Rios v. RiosAnnotate this Case
935 S.W.2d 49 (1996)
Juan Manual RIOS, Appellant, v. Tammy Michelle RIOS, Respondent.
Missouri Court of Appeals, Eastern District, Division Four.
October 29, 1996.
Motion for Rehearing and/or Transfer Denied December 17, 1996.
*50 W. Morris Taylor, Clayton, for appellant.
Deborah Benoit, St. Louis, for respondent.
Motion for Rehearing and/or Transfer to Supreme Court Denied December 17, 1996.
RHODES RUSSELL, Presiding Judge.
Juan Manual Rios ("husband") appeals from the judgment dissolving his marriage to Tammy Michelle Rios ("wife"). Specifically, husband challenges the trial court's order prohibiting him from removing the couple's child from the United States without both the written consent of wife, as custodial parent, and prior authorization of the court. Husband also appeals from the imposition of maintenance and the award of wife's attorney's fees. Judgment is affirmed as modified herein.
Husband and wife were married on June 14, 1991. One child, Anthony Jacob Null-Rios ("child"), was born on May 10, 1992. The couple ultimately separated in approximately February 1993.
Husband was a 46 year old physician. He received his M.D. in 1973 in Lima, Peru. He became a naturalized citizen of the U.S. in 1983 and no longer retains Peruvian citizenship. During the marriage, husband operated a primary care medical practice out of two small offices in Bethalto and Collinsville, Illinois. Husband's gross adjusted income was as high as $101,113.00 in 1989. Husband's income decreased significantly in recent years, however, due to health and legal problems. During trial, husband sold his practice to another doctor and entered into an employment relationship with that doctor. Husband was earning approximately $3,600 per month.
Wife was 22 years old and had a high school degree. She also had training as a medical assistant. She met husband while working at his medical clinic. She was employed as a medical assistant and earned $7.66 per hour at the time of trial.
On April 9, 1992, husband filed a petition for dissolution of marriage. Wife filed a counter-petition requesting that husband be required to pay maintenance and attorney's fees. Husband was ordered to pay $750 per month in temporary maintenance and $250 per month in temporary child support. At trial wife testified that husband still owed her $2,200 in temporary maintenance. Husband admitted that he was three months delinquent.
On the third day of trial, after husband made an allegation of child abuse, the court appointed a guardian ad litem for the child. The guardian ad litem was present for the final day of trial.
The court granted wife primary legal custody of child as well as primary physical custody. Husband was given specific visitation rights and temporary custody of the child. In the event that the parties could not reach an agreement concerning custody and visitation, the court ordered that husband have the child every other weekend, alternating *51 holidays, one evening during the week, and six weeks during the summer. In addition, the court ordered that:Residence of said child shall not be changed from the State of Missouri, nor shall said child be: a) removed from the State of Missouri for more than ninety (90) days without prior specific authorization of the Court or written consent of the non-custodial parent or b) removed from the United States without prior specific authorization of the Court on written consent of the custodial parent.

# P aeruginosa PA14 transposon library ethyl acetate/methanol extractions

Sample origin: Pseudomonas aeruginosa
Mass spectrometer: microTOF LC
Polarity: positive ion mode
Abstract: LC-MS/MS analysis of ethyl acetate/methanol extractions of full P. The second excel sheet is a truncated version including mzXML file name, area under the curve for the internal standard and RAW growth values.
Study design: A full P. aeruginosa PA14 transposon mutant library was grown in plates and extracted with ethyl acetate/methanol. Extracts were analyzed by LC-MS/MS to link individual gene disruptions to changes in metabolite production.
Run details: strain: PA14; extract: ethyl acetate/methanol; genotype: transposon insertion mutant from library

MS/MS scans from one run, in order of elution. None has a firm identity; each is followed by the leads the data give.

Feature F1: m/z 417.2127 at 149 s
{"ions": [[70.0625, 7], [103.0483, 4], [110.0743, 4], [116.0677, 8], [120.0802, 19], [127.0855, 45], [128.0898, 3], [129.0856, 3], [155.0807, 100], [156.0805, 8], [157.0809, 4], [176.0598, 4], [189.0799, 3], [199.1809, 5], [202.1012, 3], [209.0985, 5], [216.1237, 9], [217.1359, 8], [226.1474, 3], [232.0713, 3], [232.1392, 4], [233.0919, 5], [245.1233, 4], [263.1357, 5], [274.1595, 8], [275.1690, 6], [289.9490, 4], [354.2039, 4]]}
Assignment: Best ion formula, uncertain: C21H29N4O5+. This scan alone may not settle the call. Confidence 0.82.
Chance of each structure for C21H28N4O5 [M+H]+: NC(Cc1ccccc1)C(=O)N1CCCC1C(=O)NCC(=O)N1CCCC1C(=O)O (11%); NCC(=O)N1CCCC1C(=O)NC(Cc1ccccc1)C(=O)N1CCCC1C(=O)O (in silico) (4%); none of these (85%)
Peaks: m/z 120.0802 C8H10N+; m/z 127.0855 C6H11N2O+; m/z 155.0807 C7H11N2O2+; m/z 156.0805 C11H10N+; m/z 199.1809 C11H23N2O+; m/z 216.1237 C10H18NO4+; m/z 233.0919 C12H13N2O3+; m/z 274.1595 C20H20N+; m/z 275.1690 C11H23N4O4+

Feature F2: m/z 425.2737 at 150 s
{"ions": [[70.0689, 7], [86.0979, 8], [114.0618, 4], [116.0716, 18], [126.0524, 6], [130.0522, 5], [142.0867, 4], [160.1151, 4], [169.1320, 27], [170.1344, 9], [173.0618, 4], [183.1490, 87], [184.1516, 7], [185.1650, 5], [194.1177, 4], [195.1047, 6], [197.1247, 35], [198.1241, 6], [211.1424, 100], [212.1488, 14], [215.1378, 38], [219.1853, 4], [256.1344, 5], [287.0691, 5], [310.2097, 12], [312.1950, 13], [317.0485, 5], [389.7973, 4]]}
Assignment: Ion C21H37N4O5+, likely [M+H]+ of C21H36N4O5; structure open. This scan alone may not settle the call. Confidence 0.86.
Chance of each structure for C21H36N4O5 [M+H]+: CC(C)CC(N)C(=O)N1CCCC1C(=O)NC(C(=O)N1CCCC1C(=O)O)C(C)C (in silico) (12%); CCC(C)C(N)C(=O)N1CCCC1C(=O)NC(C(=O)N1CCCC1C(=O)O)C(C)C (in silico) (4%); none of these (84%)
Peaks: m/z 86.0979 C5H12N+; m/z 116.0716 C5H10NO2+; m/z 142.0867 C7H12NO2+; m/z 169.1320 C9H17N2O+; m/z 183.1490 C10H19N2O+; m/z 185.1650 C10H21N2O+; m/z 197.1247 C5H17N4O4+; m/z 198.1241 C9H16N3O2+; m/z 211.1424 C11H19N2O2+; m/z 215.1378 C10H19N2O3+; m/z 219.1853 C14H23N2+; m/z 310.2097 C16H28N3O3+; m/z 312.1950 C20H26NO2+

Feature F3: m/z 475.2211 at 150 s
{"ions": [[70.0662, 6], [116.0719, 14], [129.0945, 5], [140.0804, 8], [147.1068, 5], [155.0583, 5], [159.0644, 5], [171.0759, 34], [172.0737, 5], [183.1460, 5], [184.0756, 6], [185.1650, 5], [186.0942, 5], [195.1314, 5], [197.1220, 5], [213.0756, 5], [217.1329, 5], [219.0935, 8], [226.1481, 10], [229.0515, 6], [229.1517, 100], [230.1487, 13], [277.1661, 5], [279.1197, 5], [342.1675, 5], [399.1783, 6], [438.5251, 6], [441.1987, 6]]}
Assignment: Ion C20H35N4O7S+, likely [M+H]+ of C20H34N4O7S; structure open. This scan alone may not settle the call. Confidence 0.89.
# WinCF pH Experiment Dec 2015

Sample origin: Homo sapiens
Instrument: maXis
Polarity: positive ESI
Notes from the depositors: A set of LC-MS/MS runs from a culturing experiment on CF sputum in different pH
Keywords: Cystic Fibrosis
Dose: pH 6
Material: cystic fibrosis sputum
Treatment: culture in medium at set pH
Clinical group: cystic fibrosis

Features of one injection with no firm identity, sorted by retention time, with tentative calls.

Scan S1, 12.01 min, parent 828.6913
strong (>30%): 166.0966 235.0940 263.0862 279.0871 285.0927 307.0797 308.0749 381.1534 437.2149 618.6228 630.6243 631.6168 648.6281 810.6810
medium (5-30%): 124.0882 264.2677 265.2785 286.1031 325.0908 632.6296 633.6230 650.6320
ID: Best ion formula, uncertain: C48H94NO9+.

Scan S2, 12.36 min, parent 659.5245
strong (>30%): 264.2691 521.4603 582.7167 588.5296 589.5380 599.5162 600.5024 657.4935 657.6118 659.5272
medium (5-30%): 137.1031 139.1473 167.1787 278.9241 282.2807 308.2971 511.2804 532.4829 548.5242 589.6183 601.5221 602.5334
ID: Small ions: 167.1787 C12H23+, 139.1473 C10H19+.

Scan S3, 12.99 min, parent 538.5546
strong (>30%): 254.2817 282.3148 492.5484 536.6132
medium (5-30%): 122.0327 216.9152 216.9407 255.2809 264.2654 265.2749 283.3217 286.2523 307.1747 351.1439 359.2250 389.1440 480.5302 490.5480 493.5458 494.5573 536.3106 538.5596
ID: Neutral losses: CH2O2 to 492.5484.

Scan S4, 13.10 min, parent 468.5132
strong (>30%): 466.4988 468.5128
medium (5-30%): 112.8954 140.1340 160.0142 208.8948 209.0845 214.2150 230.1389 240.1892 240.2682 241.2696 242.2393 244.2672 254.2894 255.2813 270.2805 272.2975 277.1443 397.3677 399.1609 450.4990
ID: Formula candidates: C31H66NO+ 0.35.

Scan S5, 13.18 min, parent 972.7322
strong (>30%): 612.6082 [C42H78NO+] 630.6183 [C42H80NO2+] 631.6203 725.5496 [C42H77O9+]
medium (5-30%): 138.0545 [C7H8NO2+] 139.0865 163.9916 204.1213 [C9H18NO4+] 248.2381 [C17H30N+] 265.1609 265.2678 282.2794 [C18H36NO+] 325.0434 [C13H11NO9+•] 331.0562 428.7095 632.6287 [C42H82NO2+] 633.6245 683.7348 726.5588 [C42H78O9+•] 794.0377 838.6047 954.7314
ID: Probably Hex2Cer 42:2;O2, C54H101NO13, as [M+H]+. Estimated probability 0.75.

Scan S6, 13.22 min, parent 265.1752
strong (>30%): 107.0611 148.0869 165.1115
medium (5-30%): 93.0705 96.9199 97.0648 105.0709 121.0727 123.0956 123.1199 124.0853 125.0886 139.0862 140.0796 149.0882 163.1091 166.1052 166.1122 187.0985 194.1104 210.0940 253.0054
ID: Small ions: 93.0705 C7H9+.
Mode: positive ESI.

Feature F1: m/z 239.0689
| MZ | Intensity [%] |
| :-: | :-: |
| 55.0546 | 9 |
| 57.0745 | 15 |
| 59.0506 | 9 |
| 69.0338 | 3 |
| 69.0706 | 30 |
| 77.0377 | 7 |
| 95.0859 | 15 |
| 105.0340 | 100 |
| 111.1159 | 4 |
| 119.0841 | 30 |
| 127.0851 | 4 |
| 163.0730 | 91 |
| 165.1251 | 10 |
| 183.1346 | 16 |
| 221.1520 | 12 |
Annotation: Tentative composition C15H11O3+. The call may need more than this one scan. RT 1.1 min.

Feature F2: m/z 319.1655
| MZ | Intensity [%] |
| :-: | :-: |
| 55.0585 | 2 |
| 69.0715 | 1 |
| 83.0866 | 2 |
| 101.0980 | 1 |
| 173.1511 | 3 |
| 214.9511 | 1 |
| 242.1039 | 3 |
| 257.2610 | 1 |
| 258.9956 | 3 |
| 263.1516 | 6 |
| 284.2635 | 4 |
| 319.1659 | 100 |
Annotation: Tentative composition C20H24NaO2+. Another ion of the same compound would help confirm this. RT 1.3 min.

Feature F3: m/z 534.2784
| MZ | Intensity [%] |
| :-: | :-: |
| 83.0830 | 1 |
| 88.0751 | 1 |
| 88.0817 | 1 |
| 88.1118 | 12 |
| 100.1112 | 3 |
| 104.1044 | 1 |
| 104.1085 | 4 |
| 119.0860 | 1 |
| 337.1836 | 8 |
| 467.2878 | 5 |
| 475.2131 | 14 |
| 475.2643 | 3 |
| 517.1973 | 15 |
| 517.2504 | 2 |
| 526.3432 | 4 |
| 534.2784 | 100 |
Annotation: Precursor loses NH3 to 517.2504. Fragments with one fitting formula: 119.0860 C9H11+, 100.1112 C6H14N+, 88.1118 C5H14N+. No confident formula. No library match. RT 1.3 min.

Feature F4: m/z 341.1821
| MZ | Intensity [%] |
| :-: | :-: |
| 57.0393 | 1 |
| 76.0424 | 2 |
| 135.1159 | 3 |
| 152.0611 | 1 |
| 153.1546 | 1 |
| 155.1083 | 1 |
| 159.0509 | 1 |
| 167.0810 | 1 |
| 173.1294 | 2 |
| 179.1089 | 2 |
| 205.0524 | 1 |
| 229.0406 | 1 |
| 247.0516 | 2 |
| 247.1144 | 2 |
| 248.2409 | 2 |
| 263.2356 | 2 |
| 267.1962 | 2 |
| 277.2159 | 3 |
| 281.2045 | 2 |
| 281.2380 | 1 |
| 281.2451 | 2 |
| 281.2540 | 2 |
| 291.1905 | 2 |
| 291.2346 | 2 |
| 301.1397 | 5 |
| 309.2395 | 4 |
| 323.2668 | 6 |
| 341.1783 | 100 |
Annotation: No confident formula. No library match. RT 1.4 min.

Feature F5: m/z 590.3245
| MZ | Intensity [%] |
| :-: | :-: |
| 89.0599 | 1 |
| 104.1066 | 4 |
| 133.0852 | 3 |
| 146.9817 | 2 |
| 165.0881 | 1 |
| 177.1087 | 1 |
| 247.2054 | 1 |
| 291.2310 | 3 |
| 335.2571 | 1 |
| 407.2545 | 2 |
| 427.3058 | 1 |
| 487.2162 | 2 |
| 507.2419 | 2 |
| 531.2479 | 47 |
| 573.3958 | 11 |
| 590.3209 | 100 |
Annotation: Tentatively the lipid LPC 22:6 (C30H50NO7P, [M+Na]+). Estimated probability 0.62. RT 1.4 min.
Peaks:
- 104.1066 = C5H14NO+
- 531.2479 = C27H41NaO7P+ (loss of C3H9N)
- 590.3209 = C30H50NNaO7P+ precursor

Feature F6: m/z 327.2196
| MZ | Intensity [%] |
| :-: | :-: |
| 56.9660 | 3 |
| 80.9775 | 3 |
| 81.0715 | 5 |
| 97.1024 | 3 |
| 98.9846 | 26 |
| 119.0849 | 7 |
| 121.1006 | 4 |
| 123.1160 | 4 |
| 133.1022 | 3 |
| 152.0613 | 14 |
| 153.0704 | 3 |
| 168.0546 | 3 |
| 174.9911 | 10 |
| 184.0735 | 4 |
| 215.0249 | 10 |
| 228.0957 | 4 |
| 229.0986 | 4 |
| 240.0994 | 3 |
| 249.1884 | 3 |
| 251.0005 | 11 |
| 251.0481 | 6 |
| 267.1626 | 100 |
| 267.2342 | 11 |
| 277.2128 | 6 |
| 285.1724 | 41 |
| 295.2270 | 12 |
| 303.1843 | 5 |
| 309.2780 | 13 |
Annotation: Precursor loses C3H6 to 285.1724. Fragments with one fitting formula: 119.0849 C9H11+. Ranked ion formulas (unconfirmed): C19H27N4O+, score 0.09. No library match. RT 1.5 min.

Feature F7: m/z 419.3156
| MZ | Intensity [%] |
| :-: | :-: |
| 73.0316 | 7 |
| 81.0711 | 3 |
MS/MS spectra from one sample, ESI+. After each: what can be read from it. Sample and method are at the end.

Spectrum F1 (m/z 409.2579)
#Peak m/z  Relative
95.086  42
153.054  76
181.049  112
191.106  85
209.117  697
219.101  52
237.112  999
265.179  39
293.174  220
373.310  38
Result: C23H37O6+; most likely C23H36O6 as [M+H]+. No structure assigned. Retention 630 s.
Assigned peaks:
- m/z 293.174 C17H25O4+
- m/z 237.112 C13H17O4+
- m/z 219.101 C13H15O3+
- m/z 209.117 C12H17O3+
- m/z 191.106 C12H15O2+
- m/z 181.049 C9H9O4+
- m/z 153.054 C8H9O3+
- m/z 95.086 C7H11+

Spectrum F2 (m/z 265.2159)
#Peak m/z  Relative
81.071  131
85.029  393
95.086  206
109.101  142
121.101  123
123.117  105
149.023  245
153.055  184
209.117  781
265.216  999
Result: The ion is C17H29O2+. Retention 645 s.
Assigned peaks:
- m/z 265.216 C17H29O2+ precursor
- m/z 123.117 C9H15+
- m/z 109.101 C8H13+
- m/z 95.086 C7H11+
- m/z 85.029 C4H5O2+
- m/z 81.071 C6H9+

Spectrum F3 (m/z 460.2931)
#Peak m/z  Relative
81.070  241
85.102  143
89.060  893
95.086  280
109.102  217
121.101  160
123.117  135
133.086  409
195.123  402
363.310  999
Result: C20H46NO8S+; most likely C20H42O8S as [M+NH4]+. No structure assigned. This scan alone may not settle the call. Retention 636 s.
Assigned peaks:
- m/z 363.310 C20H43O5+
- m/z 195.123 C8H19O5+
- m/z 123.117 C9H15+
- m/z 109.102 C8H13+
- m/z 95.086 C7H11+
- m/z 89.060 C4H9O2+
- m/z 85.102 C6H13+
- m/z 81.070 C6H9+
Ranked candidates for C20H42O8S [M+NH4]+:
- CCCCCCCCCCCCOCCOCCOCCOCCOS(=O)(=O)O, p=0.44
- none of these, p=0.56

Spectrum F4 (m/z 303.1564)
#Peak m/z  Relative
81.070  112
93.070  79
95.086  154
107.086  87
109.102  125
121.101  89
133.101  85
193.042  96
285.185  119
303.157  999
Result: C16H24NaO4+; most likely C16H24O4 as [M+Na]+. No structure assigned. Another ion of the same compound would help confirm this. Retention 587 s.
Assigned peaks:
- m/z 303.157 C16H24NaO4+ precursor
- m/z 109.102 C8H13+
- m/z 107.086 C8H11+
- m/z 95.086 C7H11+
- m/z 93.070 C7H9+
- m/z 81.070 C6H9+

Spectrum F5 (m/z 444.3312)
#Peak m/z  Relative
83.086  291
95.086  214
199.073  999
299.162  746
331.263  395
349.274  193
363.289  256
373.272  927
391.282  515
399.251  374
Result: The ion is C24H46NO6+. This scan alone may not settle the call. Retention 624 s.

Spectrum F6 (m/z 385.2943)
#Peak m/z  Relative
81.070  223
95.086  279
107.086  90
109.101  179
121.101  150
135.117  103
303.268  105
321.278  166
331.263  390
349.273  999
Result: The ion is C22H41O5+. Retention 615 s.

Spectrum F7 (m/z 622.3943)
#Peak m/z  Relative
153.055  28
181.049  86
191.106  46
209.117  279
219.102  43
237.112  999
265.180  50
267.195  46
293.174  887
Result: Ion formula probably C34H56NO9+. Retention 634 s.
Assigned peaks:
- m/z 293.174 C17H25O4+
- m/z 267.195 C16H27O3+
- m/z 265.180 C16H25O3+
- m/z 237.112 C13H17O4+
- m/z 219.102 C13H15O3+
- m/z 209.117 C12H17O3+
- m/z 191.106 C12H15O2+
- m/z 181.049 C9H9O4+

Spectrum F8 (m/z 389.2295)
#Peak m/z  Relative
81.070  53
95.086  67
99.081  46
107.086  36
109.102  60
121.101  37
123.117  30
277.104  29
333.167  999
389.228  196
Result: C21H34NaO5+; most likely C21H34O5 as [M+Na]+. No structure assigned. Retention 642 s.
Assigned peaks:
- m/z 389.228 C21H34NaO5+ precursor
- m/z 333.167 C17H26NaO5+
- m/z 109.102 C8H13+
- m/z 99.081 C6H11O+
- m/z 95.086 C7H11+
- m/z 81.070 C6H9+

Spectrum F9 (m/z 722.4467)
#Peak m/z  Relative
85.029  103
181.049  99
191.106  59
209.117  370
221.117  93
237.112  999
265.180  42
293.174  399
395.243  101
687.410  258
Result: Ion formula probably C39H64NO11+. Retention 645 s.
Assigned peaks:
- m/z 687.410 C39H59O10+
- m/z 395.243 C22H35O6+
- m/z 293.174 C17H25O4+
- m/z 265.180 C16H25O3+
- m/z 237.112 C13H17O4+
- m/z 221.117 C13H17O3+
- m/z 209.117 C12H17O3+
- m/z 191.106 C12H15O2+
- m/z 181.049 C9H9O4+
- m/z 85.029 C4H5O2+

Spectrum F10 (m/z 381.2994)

The dissolution order also required husband to pay $669 per month in child support. That amount was arrived at by applying Form 14 and inserting wife's evidence of her current monthly income as $1,328.00 and husband's evidence of his current monthly income as $3,467.00. Finally, the court also ordered husband to pay $200 per month to wife in maintenance and $8000 for wife's attorney's fees. This appeal now follows.
In his first point on appeal, husband argues that the trial court erred in prohibiting him from removing the child from the United States without both court authorization and the written consent of wife as the custodial parent.
The trial court's decision must be affirmed unless it is against the weight of the evidence, it is unsupported by substantial evidence, or it misstates or misapplies the law. Riley v. Riley, 904 S.W.2d 272, 275 (Mo.App.1995). In child custody determinations, the trial court's decision is given greater deference than in other cases. Basler v. Basler, 892 S.W.2d 749, 750 (Mo.App.1994).
Husband argues that the court erred in restricting his right to take his child outside of the country without a finding that it would impair the child's physical health or impair his emotional development. This assertion is without merit.
The restriction imposed by the court only affected the manner in which husband could exercise his temporary custody of the child. A restriction on temporary custody does not require a finding of impaired physical or emotional development. Parker v. Parker, 918 S.W.2d 299, 300 (Mo.App.1996).